Saudi Prince needs to deliver on changes amid political crackdown: ex-Gulf Oil CEO

Middle East FOXBusiness

If no change occurs in Saudi Arabia, there will be a revolution: Fmr. Gulf Oil CEO

Former Gulf Oil CEO Joe Petrowski reacts to the Saudi Arabia crackdown that took place over the weekend and involved the arrest and jailing of some of the crown prince's political rivals.

Saudi Arabia neared the precipice of change over the course of a weekend amid increased tensions with Iran and the momentous and unprecedented palace purge of dozens of royal officials at the hands of Crown Prince Mohammed bin Salman.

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Officials arrested dozens of senior officials, including top princes, ministers and a billionaire tycoon Saturday, accusing them of corruption, suggesting that no one is beyond the reach of the crown prince. Bin Salman is deputy prime minister of Saudi Arabia, thereby placing him as the future leader of the oil-rich kingdom.

Skeptics argue the sweeping arrests are an aggressive effort by the prince to consolidate his family’s power by eliminating any potential for dissent among other powerful factions in the country.

“If it’s not handled properly, first of all if there’s no change, there will be a revolution,” former Gulf Oil CEO Joe Petrowski told FOX Business’ Neil Cavuto. “Saudis got a lot of things that, right now, are very combustible.”

That includes a large minority of Shiites, a shrinking revenue thanks to declining oil prices and a young population eager for change -- a platform that the young prince has promised to deliver on. Bin Salman advocated for women’s rights, namely the allowance of women to drive and to enter into sports stadiums alongside men, and plans to sell part of the country’s state-owned oil company Aramco in what will likely be one of the largest initial public offerings ever.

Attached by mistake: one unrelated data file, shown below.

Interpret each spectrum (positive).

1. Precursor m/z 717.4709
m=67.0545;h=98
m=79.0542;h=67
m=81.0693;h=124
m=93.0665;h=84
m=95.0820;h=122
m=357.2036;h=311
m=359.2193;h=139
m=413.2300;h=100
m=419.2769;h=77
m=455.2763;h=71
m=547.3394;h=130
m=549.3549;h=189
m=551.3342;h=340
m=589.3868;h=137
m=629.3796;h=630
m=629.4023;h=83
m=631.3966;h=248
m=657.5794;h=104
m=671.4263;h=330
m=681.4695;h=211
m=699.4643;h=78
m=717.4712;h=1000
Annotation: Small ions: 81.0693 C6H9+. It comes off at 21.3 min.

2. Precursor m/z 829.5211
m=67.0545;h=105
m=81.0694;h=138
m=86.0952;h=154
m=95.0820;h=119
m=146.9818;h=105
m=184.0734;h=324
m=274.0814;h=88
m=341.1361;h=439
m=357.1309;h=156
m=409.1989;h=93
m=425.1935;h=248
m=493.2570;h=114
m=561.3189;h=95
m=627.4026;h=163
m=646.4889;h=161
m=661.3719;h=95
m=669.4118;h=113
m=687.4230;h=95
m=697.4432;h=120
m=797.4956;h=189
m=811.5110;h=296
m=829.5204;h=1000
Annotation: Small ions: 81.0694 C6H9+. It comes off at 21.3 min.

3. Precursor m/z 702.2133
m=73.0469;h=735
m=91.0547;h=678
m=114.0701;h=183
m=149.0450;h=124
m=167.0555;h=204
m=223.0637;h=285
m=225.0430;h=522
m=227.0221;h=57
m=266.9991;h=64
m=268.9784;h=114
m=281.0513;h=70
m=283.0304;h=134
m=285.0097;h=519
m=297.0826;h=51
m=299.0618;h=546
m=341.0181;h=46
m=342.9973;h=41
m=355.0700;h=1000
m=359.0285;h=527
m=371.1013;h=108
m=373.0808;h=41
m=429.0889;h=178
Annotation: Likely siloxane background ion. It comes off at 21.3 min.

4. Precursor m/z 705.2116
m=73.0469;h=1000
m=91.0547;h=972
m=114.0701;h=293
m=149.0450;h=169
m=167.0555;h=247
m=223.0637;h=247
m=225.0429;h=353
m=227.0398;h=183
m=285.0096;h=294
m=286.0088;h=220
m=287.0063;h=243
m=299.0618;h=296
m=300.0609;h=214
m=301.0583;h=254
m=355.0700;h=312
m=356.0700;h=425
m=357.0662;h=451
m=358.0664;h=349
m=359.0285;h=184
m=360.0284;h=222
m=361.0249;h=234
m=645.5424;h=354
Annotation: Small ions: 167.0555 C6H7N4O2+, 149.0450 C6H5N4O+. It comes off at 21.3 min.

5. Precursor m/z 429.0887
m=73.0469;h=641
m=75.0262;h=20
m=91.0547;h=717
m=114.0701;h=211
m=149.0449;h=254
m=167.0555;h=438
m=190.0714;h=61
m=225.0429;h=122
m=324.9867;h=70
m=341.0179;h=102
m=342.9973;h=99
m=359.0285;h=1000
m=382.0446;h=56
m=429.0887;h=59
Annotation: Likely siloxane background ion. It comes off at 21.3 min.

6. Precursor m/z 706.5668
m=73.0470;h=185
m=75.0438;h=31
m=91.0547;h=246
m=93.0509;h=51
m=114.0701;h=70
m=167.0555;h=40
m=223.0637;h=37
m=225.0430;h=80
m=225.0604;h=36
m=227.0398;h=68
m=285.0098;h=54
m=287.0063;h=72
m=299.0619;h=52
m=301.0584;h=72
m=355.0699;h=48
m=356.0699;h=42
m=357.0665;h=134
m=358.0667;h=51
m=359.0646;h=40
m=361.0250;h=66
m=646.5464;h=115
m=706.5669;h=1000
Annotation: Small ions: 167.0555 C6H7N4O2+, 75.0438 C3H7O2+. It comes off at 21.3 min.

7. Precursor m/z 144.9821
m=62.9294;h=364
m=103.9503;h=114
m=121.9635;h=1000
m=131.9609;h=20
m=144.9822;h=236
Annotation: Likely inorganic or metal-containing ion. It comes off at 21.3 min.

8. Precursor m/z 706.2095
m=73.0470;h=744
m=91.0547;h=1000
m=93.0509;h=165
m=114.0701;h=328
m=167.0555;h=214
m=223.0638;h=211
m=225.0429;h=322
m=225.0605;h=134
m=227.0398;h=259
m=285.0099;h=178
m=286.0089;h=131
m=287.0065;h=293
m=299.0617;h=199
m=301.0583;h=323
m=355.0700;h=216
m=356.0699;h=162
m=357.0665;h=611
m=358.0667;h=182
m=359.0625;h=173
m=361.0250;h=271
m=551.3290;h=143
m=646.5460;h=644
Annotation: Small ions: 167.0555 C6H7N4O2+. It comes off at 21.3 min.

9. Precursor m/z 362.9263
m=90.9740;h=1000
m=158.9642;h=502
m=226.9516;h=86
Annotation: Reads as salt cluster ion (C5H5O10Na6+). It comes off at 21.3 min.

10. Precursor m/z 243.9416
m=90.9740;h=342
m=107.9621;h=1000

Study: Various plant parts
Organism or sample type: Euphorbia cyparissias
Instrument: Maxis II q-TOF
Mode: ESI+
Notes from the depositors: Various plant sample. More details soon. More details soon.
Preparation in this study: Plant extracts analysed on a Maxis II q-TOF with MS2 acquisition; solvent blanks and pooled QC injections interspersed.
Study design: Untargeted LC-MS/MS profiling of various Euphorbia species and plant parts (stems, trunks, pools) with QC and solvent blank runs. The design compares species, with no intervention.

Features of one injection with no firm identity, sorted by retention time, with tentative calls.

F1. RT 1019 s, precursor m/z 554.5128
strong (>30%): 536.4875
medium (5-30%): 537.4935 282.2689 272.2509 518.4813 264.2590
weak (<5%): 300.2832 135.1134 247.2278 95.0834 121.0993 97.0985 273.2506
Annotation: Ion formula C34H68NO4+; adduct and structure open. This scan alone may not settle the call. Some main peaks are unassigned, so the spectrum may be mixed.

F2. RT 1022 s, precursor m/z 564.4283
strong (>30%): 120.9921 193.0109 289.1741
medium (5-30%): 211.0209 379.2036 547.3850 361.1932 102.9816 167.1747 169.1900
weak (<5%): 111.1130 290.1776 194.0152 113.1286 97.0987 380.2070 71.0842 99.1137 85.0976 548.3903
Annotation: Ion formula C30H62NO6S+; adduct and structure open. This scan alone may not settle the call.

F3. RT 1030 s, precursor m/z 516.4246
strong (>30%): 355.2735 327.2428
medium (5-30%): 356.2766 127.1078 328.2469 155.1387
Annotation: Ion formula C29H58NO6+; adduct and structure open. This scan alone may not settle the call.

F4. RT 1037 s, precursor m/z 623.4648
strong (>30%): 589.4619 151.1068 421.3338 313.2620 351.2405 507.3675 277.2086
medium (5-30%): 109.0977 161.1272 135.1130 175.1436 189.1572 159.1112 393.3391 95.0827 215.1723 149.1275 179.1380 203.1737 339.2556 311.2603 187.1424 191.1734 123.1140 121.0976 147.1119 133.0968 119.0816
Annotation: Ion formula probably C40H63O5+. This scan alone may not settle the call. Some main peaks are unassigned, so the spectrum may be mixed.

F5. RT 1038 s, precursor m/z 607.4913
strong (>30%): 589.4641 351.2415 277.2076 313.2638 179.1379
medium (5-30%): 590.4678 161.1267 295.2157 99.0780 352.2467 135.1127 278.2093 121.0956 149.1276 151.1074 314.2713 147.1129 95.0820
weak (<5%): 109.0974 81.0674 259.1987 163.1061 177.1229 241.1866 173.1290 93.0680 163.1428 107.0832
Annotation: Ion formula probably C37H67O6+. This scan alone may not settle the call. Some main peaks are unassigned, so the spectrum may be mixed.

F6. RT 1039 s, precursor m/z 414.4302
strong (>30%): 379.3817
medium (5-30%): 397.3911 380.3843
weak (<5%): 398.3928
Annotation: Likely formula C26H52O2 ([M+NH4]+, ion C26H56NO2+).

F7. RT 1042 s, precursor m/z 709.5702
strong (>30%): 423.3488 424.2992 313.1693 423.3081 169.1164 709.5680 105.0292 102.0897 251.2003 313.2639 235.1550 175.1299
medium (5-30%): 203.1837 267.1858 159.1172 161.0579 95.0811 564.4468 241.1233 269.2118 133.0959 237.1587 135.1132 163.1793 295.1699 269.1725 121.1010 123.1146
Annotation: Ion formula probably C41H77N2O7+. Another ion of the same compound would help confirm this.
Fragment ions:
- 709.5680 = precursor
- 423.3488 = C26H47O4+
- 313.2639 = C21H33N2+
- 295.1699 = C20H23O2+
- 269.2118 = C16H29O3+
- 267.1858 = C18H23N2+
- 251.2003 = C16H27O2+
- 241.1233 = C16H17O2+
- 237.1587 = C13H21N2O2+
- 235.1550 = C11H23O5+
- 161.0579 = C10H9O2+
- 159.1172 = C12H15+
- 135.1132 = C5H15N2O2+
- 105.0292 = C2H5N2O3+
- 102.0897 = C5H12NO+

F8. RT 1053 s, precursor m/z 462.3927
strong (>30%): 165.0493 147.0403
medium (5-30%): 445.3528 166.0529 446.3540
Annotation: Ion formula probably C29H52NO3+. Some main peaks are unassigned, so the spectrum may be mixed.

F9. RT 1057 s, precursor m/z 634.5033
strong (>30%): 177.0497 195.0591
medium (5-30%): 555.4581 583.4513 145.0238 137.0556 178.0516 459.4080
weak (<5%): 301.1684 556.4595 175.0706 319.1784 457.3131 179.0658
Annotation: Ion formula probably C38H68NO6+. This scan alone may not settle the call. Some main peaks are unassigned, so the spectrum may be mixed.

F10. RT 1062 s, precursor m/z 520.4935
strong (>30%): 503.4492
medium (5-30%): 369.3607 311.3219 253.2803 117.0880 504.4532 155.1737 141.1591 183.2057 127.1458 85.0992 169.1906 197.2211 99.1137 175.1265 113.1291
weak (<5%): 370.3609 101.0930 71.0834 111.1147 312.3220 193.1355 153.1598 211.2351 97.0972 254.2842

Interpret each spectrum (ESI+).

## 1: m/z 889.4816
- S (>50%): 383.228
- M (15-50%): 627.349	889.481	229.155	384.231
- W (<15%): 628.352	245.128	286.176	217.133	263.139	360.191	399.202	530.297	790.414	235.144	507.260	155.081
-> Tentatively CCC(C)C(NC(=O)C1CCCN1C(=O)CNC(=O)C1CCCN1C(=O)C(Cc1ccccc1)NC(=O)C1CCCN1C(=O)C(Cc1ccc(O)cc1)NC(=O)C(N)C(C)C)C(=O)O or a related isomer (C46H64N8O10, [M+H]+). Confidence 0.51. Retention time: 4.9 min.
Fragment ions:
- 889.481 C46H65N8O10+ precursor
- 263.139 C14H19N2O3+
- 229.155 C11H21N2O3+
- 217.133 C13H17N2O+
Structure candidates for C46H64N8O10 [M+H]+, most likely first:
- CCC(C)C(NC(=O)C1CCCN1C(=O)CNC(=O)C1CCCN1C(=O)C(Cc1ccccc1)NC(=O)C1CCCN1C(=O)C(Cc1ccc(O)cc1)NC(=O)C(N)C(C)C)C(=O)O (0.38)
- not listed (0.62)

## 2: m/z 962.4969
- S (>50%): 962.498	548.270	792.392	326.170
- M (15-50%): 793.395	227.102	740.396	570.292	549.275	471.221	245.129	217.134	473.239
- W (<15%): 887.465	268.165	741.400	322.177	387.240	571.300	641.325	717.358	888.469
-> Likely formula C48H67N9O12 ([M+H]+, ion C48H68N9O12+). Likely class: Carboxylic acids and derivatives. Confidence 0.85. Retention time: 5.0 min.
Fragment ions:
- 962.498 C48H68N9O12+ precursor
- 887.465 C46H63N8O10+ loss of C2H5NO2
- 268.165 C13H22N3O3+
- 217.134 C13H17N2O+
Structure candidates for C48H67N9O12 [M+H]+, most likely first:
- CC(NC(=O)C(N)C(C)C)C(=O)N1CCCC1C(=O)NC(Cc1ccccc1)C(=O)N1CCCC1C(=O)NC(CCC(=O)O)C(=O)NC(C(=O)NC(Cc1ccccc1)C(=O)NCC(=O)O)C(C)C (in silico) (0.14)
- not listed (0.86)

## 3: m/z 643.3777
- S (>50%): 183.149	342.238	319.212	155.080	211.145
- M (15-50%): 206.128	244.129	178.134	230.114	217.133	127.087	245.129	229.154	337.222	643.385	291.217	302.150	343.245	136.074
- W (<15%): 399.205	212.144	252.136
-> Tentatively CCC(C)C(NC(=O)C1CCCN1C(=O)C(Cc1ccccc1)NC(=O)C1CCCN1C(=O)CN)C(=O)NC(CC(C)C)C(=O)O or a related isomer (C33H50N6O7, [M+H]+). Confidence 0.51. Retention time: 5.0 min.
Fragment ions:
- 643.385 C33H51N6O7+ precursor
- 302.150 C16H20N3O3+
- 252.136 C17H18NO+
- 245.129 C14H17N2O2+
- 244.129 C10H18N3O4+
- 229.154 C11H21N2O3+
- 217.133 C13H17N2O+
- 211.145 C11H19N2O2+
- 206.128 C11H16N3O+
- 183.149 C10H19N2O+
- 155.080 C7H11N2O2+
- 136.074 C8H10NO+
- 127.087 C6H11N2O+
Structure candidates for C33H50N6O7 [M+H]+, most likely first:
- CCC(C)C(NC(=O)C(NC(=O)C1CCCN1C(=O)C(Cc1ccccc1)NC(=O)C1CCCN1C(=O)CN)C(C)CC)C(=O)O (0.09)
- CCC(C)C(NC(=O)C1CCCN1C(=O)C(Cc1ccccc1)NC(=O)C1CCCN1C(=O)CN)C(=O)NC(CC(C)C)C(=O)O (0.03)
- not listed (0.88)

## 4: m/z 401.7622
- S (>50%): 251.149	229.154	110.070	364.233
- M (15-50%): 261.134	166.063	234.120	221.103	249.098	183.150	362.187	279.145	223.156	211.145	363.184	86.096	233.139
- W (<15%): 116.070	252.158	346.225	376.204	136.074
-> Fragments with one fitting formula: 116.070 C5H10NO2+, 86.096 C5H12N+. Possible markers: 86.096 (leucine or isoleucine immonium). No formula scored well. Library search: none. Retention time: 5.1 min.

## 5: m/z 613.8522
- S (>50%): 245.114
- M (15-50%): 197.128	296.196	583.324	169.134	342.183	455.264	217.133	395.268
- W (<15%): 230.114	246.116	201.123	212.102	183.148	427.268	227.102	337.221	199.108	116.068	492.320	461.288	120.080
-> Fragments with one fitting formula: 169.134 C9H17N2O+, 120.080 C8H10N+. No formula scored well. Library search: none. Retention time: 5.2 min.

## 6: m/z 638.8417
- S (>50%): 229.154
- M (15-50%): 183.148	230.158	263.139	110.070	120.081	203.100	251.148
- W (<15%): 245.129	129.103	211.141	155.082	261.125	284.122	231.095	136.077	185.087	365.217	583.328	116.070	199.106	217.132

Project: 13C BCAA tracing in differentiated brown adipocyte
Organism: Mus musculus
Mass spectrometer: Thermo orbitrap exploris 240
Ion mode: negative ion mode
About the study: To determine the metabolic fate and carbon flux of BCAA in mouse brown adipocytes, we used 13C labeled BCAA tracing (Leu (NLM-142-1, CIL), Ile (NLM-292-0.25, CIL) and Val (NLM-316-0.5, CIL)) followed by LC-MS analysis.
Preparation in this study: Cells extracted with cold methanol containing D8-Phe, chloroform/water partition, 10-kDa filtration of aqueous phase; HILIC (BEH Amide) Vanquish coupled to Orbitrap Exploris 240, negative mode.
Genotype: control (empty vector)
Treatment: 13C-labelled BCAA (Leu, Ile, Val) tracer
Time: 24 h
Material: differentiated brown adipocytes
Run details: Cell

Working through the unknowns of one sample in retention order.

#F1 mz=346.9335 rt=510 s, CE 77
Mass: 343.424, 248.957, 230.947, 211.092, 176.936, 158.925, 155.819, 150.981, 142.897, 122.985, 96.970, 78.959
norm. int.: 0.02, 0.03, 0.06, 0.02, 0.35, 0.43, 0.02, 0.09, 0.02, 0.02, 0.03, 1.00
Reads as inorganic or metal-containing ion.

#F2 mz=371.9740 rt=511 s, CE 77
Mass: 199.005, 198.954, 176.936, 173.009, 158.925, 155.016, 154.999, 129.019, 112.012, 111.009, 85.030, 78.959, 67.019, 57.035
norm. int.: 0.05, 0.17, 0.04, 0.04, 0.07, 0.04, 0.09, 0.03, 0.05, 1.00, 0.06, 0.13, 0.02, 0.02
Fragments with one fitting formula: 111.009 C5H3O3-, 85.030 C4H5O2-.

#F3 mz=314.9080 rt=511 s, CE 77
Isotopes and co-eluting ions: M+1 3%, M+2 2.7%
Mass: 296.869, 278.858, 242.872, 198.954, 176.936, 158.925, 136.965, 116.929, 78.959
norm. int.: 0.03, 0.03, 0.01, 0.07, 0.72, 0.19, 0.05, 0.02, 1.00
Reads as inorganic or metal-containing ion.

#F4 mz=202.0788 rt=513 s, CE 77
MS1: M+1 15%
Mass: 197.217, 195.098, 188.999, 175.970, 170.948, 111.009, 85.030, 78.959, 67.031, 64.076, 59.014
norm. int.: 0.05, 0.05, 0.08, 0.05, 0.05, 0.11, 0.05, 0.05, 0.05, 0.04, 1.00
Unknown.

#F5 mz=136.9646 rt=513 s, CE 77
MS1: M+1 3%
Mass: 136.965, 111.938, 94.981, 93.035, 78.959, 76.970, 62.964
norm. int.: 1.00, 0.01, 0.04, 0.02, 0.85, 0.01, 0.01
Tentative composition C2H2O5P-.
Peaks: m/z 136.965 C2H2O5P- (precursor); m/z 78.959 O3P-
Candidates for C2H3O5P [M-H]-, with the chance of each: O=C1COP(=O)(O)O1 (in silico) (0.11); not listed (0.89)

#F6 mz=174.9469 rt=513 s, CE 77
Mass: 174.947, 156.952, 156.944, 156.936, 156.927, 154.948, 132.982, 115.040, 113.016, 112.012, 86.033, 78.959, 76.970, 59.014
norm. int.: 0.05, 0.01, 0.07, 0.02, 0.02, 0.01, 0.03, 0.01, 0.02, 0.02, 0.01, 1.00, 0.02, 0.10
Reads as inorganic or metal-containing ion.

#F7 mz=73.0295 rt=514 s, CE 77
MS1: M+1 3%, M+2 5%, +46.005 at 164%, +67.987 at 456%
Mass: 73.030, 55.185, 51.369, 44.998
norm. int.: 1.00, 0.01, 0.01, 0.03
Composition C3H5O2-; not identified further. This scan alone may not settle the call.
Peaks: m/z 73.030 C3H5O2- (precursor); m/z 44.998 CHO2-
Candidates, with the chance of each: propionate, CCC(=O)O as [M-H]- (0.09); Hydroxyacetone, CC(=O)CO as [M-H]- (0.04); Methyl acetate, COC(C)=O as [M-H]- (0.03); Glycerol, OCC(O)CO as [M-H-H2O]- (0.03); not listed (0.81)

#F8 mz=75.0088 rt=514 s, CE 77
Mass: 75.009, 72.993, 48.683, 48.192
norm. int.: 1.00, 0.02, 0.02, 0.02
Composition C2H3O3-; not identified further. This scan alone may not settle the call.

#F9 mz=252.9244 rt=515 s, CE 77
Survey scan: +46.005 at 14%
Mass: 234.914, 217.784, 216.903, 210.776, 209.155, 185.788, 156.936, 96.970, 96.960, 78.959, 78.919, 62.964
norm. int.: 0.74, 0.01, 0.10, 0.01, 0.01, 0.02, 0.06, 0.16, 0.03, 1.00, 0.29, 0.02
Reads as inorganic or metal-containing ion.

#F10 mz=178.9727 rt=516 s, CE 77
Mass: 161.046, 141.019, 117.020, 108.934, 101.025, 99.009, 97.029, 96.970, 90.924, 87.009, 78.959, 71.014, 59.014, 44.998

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The prince needs to walk a fine line, however, Petrowski said during an interview on “Cavuto: Coast to Coast.” If he fails to deliver on efforts to bring Saudi Arabia into the 21st century, there could be room for adversaries like Iran and Lebanon to interfere and create strife among the population.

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“And the people, with the [discrepancy] of income being so great, and the corruption they see in the high lifestyles, really adds to that. So he has to effect an anti-corruption campaign,” he said. “The problem is, this is not Teddy Roosevelt in 1900 busting trust. He’s got to make sure he does it with due process.”

Saudi Arabia thwarted a missile attack on Riyadh’s main airport this weekend, calling it an “act of war” by Iran and threatening to retaliate. Rebels from Yemen, which has been embroiled in a years-long conflict with Saudi Arabia, claimed responsibility for the missile, but officials said the debris from the missile proved it was made in Iran.

“I think Iran and Saudi Arabia could eventually go to war,” he said. “They are the two major actors in the Middle East, and certainly have no love lost for each other, either from a political or a religious standpoint. But again, I think he has to make reforms.”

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